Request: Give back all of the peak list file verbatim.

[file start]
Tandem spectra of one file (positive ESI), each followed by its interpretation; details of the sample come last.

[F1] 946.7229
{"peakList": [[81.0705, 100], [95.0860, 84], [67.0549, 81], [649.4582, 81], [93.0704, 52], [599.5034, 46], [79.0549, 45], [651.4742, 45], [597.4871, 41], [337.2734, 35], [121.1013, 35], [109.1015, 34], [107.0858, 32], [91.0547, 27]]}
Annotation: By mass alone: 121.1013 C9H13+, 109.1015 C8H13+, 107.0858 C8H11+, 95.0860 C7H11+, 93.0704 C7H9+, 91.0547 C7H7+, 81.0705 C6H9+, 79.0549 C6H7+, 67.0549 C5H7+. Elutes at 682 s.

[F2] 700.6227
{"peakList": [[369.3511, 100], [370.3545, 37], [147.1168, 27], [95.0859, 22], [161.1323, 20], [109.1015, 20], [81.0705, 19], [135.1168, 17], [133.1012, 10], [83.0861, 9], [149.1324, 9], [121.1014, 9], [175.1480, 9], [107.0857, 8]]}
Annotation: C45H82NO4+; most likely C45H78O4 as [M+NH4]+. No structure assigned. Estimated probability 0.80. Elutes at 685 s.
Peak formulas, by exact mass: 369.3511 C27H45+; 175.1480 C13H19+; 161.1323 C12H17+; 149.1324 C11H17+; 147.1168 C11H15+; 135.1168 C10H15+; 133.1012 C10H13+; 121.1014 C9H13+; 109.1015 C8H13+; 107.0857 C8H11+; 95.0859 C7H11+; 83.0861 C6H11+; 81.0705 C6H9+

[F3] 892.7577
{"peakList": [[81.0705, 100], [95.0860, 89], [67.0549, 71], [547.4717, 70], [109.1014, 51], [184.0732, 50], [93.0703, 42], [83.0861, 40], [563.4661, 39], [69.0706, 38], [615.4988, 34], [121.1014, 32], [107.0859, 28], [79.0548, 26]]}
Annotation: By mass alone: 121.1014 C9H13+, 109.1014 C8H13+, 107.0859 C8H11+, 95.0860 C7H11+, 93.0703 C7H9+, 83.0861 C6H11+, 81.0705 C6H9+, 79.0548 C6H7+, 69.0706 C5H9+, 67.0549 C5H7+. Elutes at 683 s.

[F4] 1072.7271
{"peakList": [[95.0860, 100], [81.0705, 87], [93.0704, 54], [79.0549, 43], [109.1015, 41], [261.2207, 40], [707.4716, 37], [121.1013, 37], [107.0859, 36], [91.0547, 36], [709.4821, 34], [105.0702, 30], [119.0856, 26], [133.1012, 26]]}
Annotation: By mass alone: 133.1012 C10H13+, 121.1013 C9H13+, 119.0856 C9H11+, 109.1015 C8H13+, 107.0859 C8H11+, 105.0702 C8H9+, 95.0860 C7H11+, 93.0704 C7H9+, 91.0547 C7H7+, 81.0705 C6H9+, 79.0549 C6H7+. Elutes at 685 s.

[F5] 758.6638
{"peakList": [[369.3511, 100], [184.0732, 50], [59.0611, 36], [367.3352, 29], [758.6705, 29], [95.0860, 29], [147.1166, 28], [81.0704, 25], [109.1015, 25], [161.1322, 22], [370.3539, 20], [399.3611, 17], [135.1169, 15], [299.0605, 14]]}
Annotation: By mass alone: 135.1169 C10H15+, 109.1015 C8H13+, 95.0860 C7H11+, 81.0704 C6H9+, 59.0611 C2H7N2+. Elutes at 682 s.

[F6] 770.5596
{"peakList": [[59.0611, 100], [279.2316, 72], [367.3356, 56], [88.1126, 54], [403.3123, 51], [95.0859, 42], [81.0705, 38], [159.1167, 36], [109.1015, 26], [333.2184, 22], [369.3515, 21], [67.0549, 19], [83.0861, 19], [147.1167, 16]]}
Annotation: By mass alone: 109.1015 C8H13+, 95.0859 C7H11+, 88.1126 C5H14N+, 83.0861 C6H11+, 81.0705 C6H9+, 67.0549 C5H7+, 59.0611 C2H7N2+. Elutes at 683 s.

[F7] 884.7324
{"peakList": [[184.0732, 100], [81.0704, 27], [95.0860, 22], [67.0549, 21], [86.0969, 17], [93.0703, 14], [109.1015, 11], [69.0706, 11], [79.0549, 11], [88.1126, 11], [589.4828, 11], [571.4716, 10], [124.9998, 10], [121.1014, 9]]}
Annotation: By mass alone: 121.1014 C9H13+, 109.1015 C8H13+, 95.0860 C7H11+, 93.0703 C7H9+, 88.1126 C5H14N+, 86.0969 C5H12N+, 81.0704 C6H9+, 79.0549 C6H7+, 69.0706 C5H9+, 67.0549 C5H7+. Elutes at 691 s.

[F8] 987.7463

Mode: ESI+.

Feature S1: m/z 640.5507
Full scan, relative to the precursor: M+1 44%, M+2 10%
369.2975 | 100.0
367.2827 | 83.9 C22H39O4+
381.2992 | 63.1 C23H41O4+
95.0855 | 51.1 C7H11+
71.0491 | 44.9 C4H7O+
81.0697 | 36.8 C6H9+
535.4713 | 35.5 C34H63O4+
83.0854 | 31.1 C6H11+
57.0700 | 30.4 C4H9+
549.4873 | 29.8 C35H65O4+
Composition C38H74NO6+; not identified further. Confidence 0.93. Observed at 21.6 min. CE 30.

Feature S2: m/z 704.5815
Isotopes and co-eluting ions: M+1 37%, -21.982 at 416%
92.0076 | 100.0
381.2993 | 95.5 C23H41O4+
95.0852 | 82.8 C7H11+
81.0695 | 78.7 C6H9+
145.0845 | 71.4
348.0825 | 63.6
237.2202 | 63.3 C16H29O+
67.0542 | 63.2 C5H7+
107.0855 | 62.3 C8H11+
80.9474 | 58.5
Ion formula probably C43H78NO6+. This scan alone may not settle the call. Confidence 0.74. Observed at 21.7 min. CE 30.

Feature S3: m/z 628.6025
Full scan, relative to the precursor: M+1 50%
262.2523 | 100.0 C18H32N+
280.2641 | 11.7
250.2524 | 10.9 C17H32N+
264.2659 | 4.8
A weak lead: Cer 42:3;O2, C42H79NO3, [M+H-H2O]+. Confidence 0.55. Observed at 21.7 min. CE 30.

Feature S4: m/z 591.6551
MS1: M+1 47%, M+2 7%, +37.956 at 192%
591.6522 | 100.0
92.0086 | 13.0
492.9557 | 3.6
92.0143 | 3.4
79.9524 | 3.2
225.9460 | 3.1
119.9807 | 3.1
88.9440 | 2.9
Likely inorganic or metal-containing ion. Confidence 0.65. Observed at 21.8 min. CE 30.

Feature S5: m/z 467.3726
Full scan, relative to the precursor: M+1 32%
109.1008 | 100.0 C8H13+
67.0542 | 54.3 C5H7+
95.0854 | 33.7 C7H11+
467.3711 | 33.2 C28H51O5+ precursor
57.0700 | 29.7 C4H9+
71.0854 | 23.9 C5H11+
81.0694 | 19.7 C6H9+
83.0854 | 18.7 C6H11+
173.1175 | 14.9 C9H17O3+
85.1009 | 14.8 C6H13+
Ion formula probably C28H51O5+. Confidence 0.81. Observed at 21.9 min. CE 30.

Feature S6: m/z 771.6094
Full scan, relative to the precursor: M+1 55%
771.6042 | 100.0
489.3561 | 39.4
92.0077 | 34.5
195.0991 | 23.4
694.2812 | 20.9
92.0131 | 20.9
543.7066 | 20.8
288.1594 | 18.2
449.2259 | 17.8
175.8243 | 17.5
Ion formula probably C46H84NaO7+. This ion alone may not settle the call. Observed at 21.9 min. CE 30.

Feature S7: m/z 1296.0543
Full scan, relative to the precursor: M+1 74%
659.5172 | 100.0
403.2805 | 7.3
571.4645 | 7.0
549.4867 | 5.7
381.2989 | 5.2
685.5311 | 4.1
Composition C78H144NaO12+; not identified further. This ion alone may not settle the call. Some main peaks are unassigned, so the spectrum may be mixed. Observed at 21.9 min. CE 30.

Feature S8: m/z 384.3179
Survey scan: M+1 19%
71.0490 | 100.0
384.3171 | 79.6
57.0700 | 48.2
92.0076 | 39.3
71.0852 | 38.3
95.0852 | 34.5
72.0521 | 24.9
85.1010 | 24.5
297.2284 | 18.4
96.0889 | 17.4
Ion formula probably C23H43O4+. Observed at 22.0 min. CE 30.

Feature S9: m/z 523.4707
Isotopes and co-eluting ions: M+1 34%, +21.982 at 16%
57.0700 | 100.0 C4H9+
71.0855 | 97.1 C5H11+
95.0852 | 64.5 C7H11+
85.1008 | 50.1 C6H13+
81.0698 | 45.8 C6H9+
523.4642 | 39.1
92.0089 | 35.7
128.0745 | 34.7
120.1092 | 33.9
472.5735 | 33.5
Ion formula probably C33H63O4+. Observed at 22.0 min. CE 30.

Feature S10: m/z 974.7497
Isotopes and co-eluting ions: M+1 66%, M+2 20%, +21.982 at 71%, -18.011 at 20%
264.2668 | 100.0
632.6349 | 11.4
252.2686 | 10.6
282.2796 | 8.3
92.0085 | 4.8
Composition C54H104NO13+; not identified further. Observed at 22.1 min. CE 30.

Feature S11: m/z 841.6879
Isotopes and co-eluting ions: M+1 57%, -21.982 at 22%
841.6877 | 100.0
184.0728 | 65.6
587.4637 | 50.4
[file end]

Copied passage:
Tandem spectra of one file (positive ESI), each followed by its interpretation; details of the sample come last.

[F1] 946.7229
{"peakList": [[81.0705, 100], [95.0860, 84], [67.0549, 81], [649.4582, 81], [93.0704, 52], [599.5034, 46], [79.0549, 45], [651.4742, 45], [597.4871, 41], [337.2734, 35], [121.1013, 35], [109.1015, 34], [107.0858, 32], [91.0547, 27]]}
Annotation: By mass alone: 121.1013 C9H13+, 109.1015 C8H13+, 107.0858 C8H11+, 95.0860 C7H11+, 93.0704 C7H9+, 91.0547 C7H7+, 81.0705 C6H9+, 79.0549 C6H7+, 67.0549 C5H7+. Elutes at 682 s.

[F2] 700.6227
{"peakList": [[369.3511, 100], [370.3545, 37], [147.1168, 27], [95.0859, 22], [161.1323, 20], [109.1015, 20], [81.0705, 19], [135.1168, 17], [133.1012, 10], [83.0861, 9], [149.1324, 9], [121.1014, 9], [175.1480, 9], [107.0857, 8]]}
Annotation: C45H82NO4+; most likely C45H78O4 as [M+NH4]+. No structure assigned. Estimated probability 0.80. Elutes at 685 s.
Peak formulas, by exact mass: 369.3511 C27H45+; 175.1480 C13H19+; 161.1323 C12H17+; 149.1324 C11H17+; 147.1168 C11H15+; 135.1168 C10H15+; 133.1012 C10H13+; 121.1014 C9H13+; 109.1015 C8H13+; 107.0857 C8H11+; 95.0859 C7H11+; 83.0861 C6H11+; 81.0705 C6H9+

[F3] 892.7577
{"peakList": [[81.0705, 100], [95.0860, 89], [67.0549, 71], [547.4717, 70], [109.1014, 51], [184.0732, 50], [93.0703, 42], [83.0861, 40], [563.4661, 39], [69.0706, 38], [615.4988, 34], [121.1014, 32], [107.0859, 28], [79.0548, 26]]}
Annotation: By mass alone: 121.1014 C9H13+, 109.1014 C8H13+, 107.0859 C8H11+, 95.0860 C7H11+, 93.0703 C7H9+, 83.0861 C6H11+, 81.0705 C6H9+, 79.0548 C6H7+, 69.0706 C5H9+, 67.0549 C5H7+. Elutes at 683 s.

[F4] 1072.7271
{"peakList": [[95.0860, 100], [81.0705, 87], [93.0704, 54], [79.0549, 43], [109.1015, 41], [261.2207, 40], [707.4716, 37], [121.1013, 37], [107.0859, 36], [91.0547, 36], [709.4821, 34], [105.0702, 30], [119.0856, 26], [133.1012, 26]]}
Annotation: By mass alone: 133.1012 C10H13+, 121.1013 C9H13+, 119.0856 C9H11+, 109.1015 C8H13+, 107.0859 C8H11+, 105.0702 C8H9+, 95.0860 C7H11+, 93.0704 C7H9+, 91.0547 C7H7+, 81.0705 C6H9+, 79.0549 C6H7+. Elutes at 685 s.

[F5] 758.6638
{"peakList": [[369.3511, 100], [184.0732, 50], [59.0611, 36], [367.3352, 29], [758.6705, 29], [95.0860, 29], [147.1166, 28], [81.0704, 25], [109.1015, 25], [161.1322, 22], [370.3539, 20], [399.3611, 17], [135.1169, 15], [299.0605, 14]]}
Annotation: By mass alone: 135.1169 C10H15+, 109.1015 C8H13+, 95.0860 C7H11+, 81.0704 C6H9+, 59.0611 C2H7N2+. Elutes at 682 s.

[F6] 770.5596
{"peakList": [[59.0611, 100], [279.2316, 72], [367.3356, 56], [88.1126, 54], [403.3123, 51], [95.0859, 42], [81.0705, 38], [159.1167, 36], [109.1015, 26], [333.2184, 22], [369.3515, 21], [67.0549, 19], [83.0861, 19], [147.1167, 16]]}
Annotation: By mass alone: 109.1015 C8H13+, 95.0859 C7H11+, 88.1126 C5H14N+, 83.0861 C6H11+, 81.0705 C6H9+, 67.0549 C5H7+, 59.0611 C2H7N2+. Elutes at 683 s.

[F7] 884.7324
{"peakList": [[184.0732, 100], [81.0704, 27], [95.0860, 22], [67.0549, 21], [86.0969, 17], [93.0703, 14], [109.1015, 11], [69.0706, 11], [79.0549, 11], [88.1126, 11], [589.4828, 11], [571.4716, 10], [124.9998, 10], [121.1014, 9]]}
Annotation: By mass alone: 121.1014 C9H13+, 109.1015 C8H13+, 95.0860 C7H11+, 93.0703 C7H9+, 88.1126 C5H14N+, 86.0969 C5H12N+, 81.0704 C6H9+, 79.0549 C6H7+, 69.0706 C5H9+, 67.0549 C5H7+. Elutes at 691 s.

[F8] 987.7463

Mode: ESI+.

Feature S1: m/z 640.5507
Full scan, relative to the precursor: M+1 44%, M+2 10%
369.2975 | 100.0
367.2827 | 83.9 C22H39O4+
381.2992 | 63.1 C23H41O4+
95.0855 | 51.1 C7H11+
71.0491 | 44.9 C4H7O+
81.0697 | 36.8 C6H9+
535.4713 | 35.5 C34H63O4+
83.0854 | 31.1 C6H11+
57.0700 | 30.4 C4H9+
549.4873 | 29.8 C35H65O4+
Composition C38H74NO6+; not identified further. Confidence 0.93. Observed at 21.6 min. CE 30.

Feature S2: m/z 704.5815
Isotopes and co-eluting ions: M+1 37%, -21.982 at 416%
92.0076 | 100.0
381.2993 | 95.5 C23H41O4+
95.0852 | 82.8 C7H11+
81.0695 | 78.7 C6H9+
145.0845 | 71.4
348.0825 | 63.6
237.2202 | 63.3 C16H29O+
67.0542 | 63.2 C5H7+
107.0855 | 62.3 C8H11+
80.9474 | 58.5
Ion formula probably C43H78NO6+. This scan alone may not settle the call. Confidence 0.74. Observed at 21.7 min. CE 30.

Feature S3: m/z 628.6025
Full scan, relative to the precursor: M+1 50%
262.2523 | 100.0 C18H32N+
280.2641 | 11.7
250.2524 | 10.9 C17H32N+
264.2659 | 4.8
A weak lead: Cer 42:3;O2, C42H79NO3, [M+H-H2O]+. Confidence 0.55. Observed at 21.7 min. CE 30.

Feature S4: m/z 591.6551
MS1: M+1 47%, M+2 7%, +37.956 at 192%
591.6522 | 100.0
92.0086 | 13.0
492.9557 | 3.6
92.0143 | 3.4
79.9524 | 3.2
225.9460 | 3.1
119.9807 | 3.1
88.9440 | 2.9
Likely inorganic or metal-containing ion. Confidence 0.65. Observed at 21.8 min. CE 30.

Feature S5: m/z 467.3726
Full scan, relative to the precursor: M+1 32%
109.1008 | 100.0 C8H13+
67.0542 | 54.3 C5H7+
95.0854 | 33.7 C7H11+
467.3711 | 33.2 C28H51O5+ precursor
57.0700 | 29.7 C4H9+
71.0854 | 23.9 C5H11+
81.0694 | 19.7 C6H9+
83.0854 | 18.7 C6H11+
173.1175 | 14.9 C9H17O3+
85.1009 | 14.8 C6H13+
Ion formula probably C28H51O5+. Confidence 0.81. Observed at 21.9 min. CE 30.

Feature S6: m/z 771.6094
Full scan, relative to the precursor: M+1 55%
771.6042 | 100.0
489.3561 | 39.4
92.0077 | 34.5
195.0991 | 23.4
694.2812 | 20.9
92.0131 | 20.9
543.7066 | 20.8
288.1594 | 18.2
449.2259 | 17.8
175.8243 | 17.5
Ion formula probably C46H84NaO7+. This ion alone may not settle the call. Observed at 21.9 min. CE 30.

Feature S7: m/z 1296.0543
Full scan, relative to the precursor: M+1 74%
659.5172 | 100.0
403.2805 | 7.3
571.4645 | 7.0
549.4867 | 5.7
381.2989 | 5.2
685.5311 | 4.1
Composition C78H144NaO12+; not identified further. This ion alone may not settle the call. Some main peaks are unassigned, so the spectrum may be mixed. Observed at 21.9 min. CE 30.

Feature S8: m/z 384.3179
Survey scan: M+1 19%
71.0490 | 100.0
384.3171 | 79.6
57.0700 | 48.2
92.0076 | 39.3
71.0852 | 38.3
95.0852 | 34.5
72.0521 | 24.9
85.1010 | 24.5
297.2284 | 18.4
96.0889 | 17.4
Ion formula probably C23H43O4+. Observed at 22.0 min. CE 30.

Feature S9: m/z 523.4707
Isotopes and co-eluting ions: M+1 34%, +21.982 at 16%
57.0700 | 100.0 C4H9+
71.0855 | 97.1 C5H11+
95.0852 | 64.5 C7H11+
85.1008 | 50.1 C6H13+
81.0698 | 45.8 C6H9+
523.4642 | 39.1
92.0089 | 35.7
128.0745 | 34.7
120.1092 | 33.9
472.5735 | 33.5
Ion formula probably C33H63O4+. Observed at 22.0 min. CE 30.

Feature S10: m/z 974.7497
Isotopes and co-eluting ions: M+1 66%, M+2 20%, +21.982 at 71%, -18.011 at 20%
264.2668 | 100.0
632.6349 | 11.4
252.2686 | 10.6
282.2796 | 8.3
92.0085 | 4.8
Composition C54H104NO13+; not identified further. Observed at 22.1 min. CE 30.

Feature S11: m/z 841.6879
Isotopes and co-eluting ions: M+1 57%, -21.982 at 22%
841.6877 | 100.0
184.0728 | 65.6
587.4637 | 50.4